Apply more filler in the crack and across the tape, feathering a few inches past the tape. Watch for bubbles forming in under the tape and smooth them out with the putty knife as you go.
Let the filler dry for as much as a full 24 hours. Cracks contain far more filler than a hole and need more time to set.
After the initial drying period, sand the area smooth and flush to the drywall. Now apply a second layer of filler the same as before but don’t apply any extra tape.
Sand the repaired area after the second 24 hour drying period. Wipe down the area and then begin applying fresh primer and paint to restore the wall to its previous condition.
Large holes in drywall need to handled carefully to ensure the stability of the drywall sheet. An improper repair on a large hole can quickly create a tear and lead to further repair work or destruction of the whole sheet.
Large holes are generally anything larger than six inches across
Measure the hole and cut a patch of drywall from a fresh sheet. This is best done with a drywall saw but you can rough it out with a box cutter or scoring knife and then break it along a corner if needed.
Place the patch sheet over the hole area and mark the wall. Using a drywall saw or a knife, cut out the remainder of the space from the hole to the markings.
Err towards the inside of your markings, it’s easier to widen the hole than to cut a new patch.
Measure and cut a set of furring strips and get a set of drywall screws ready.
Attach the furring strips on the backside of the hole. Anchor the front of the furring strips with drywall screws. The screw heads need to be flush with the wall but it’s better to aim for a slight dimple than a bulge.
With the furring strips in place, set the patch into position. It should fit snuggly without pinching or bowing. The patch should rest against the furring strips along the backside of the hole.
Secure the furring strip to the patch with drywall screws.
Slide drywall tape into the areas around the edges of the patch. Fill the remaining gap with filler material. Give this time to partially dry.
With the patch in place and the edges partially dry, spread filler across the entire patch and beyond the edges of the tape as if it were a tear.
Let everything dry a full 24 hours. Sand down the excess and then add an additional coat of filler material.
Wait an additional 24 hours for the new coat to set. Sand to a fine finish, wipe away dust, and then prime and paint as needed.
While some cracks are one and done deals, others return periodically. These annoying bits of damage are best repaired professionally to discover the source of the problem and shore up walls to prevent further trouble.
For the die-hard DIY fan, learning how to repair drywall cracks that frequently reappear gets more involved.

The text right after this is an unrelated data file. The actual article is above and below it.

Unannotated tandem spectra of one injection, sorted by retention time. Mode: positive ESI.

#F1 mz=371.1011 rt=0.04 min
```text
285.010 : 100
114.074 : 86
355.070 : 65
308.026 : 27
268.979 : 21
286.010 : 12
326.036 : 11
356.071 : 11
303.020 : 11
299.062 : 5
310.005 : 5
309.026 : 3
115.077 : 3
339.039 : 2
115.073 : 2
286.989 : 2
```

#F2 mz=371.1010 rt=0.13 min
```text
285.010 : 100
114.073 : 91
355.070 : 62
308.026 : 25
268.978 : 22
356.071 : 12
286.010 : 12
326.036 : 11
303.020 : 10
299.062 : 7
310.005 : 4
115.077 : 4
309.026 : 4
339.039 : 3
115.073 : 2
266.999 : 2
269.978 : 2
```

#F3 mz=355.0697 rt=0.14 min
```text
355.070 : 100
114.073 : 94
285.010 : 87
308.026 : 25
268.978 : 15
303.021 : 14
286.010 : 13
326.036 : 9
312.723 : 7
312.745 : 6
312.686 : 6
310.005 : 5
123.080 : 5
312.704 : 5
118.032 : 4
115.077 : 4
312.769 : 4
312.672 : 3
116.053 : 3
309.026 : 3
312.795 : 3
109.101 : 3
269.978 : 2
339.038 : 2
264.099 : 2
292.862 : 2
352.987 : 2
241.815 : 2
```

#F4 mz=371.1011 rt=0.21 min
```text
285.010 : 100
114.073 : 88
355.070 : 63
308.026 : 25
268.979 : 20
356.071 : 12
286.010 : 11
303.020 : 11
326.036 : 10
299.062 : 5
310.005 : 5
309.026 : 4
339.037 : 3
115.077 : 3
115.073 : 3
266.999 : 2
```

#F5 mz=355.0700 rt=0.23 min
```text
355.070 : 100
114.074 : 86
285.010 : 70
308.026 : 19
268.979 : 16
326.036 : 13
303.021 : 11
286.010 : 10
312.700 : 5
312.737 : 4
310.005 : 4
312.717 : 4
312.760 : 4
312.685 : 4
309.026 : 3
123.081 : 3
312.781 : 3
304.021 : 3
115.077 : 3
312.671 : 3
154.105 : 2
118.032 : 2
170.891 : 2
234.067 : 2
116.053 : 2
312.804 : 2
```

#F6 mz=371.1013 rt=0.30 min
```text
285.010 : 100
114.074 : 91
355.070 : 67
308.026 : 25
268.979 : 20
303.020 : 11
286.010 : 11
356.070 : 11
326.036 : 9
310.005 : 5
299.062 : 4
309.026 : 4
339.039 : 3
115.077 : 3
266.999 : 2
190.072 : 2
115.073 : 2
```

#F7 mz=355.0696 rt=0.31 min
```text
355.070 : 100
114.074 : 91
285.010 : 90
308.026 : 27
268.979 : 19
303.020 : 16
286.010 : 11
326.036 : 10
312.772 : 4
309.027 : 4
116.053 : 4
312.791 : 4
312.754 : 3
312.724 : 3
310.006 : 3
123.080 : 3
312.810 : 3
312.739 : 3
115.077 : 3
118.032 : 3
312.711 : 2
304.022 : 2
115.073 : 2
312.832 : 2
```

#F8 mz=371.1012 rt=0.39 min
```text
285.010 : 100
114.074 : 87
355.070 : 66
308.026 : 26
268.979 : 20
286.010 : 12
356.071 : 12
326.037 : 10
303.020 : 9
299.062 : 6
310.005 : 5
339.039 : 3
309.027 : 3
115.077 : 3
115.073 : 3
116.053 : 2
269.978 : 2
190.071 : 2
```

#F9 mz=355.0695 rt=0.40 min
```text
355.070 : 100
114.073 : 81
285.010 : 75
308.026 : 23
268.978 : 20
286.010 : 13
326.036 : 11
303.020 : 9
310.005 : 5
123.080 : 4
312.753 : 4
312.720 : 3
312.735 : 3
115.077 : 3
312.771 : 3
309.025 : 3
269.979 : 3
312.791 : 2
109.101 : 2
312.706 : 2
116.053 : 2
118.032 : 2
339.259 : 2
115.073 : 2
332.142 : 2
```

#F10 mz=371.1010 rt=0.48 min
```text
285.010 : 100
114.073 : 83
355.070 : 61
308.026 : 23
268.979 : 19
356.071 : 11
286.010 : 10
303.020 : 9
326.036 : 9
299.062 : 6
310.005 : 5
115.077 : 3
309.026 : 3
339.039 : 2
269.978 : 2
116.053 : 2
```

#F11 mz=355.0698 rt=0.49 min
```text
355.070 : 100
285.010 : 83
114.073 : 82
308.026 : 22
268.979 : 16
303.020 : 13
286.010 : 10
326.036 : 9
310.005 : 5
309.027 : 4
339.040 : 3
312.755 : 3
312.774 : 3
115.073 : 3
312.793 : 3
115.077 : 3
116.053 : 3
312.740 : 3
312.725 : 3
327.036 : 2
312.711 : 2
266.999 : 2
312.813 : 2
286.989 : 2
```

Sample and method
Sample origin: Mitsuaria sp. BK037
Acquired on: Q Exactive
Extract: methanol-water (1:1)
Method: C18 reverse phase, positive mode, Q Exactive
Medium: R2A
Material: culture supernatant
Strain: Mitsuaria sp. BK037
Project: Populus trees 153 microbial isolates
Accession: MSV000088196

Scrape out paint and debris in the crack itself. Look for the widest part of the crack and mark this for later.
Measure out lengths of mesh tape, again, slightly longer than the crack itself.
Place the tape along the sides along the length of the crack.
Fill the crack an eighth of an inch at a time, making certain that the filler goes into the crack fully. Apply mesh tape directly over the crack. Mesh tape will allow some filler material to pass through and act as a matrix to hold the crack together.
Feather the filler across the tape and out a few inches beyond the tape. Allow the repaired area to dry for the customary 24 hours.
FinishAfter sanding, apply a second round of filler but not tape and dry again.
Complete the repair with a round of sanding, cleaning, priming, and painting.
Water damage is a tricky DIY repair. It’s difficult to determine how much of the drywall has taken damage and if you’ll need to do large patches or reinforcing filler.
Removing the damaged areas is important to prevent the spread of water to more areas and restrict the possibility of molds and mildews growing, even in a dry climate.
Probe the suspect area with a marking pencil. Push gently but firmly until the pen stops. If it goes through the drywall completely, move to the next probe area.
For completely soaked drywall, you want to cut the area out and repair it as a large hole.
For partial damage, you can scrape out the rotted material and then fill the remainder. This is a so-so fix as it significantly weakens a section of the drywall sheet.
Water damage is tricky to detect when it occurs behind the drywall sheet but is repaired by removing the whole section and then patching.
Repair work is always made against the threat of diminishing returns. Frequent repairs add cost
and are bandaids on top of an underlying issue.
Repairing more than 30% of a wall area runs into a competing cost of simply replacing the entire panel. When estimating the cost of a DIY repair, remember to count your own time as a cost. Look for an estimate on a professional local repair and compare before deciding to undertake a severe damage repair.
Large repairs become difficult to keep the panels even and the patches from bowing in changing temperatures.
Remember that knowing how to repair drywall only saves you money when your repair doesn’t cost you more than its worth. Repairs may look nice enough but you could be reducing the energy efficiency of your walls with each hole patched and crack filled.
For purposes of selling or eventing renting out a home, professional drywall repair adds value and protects your home. Contact JCN Painting for a quote on drywall repair and replacements.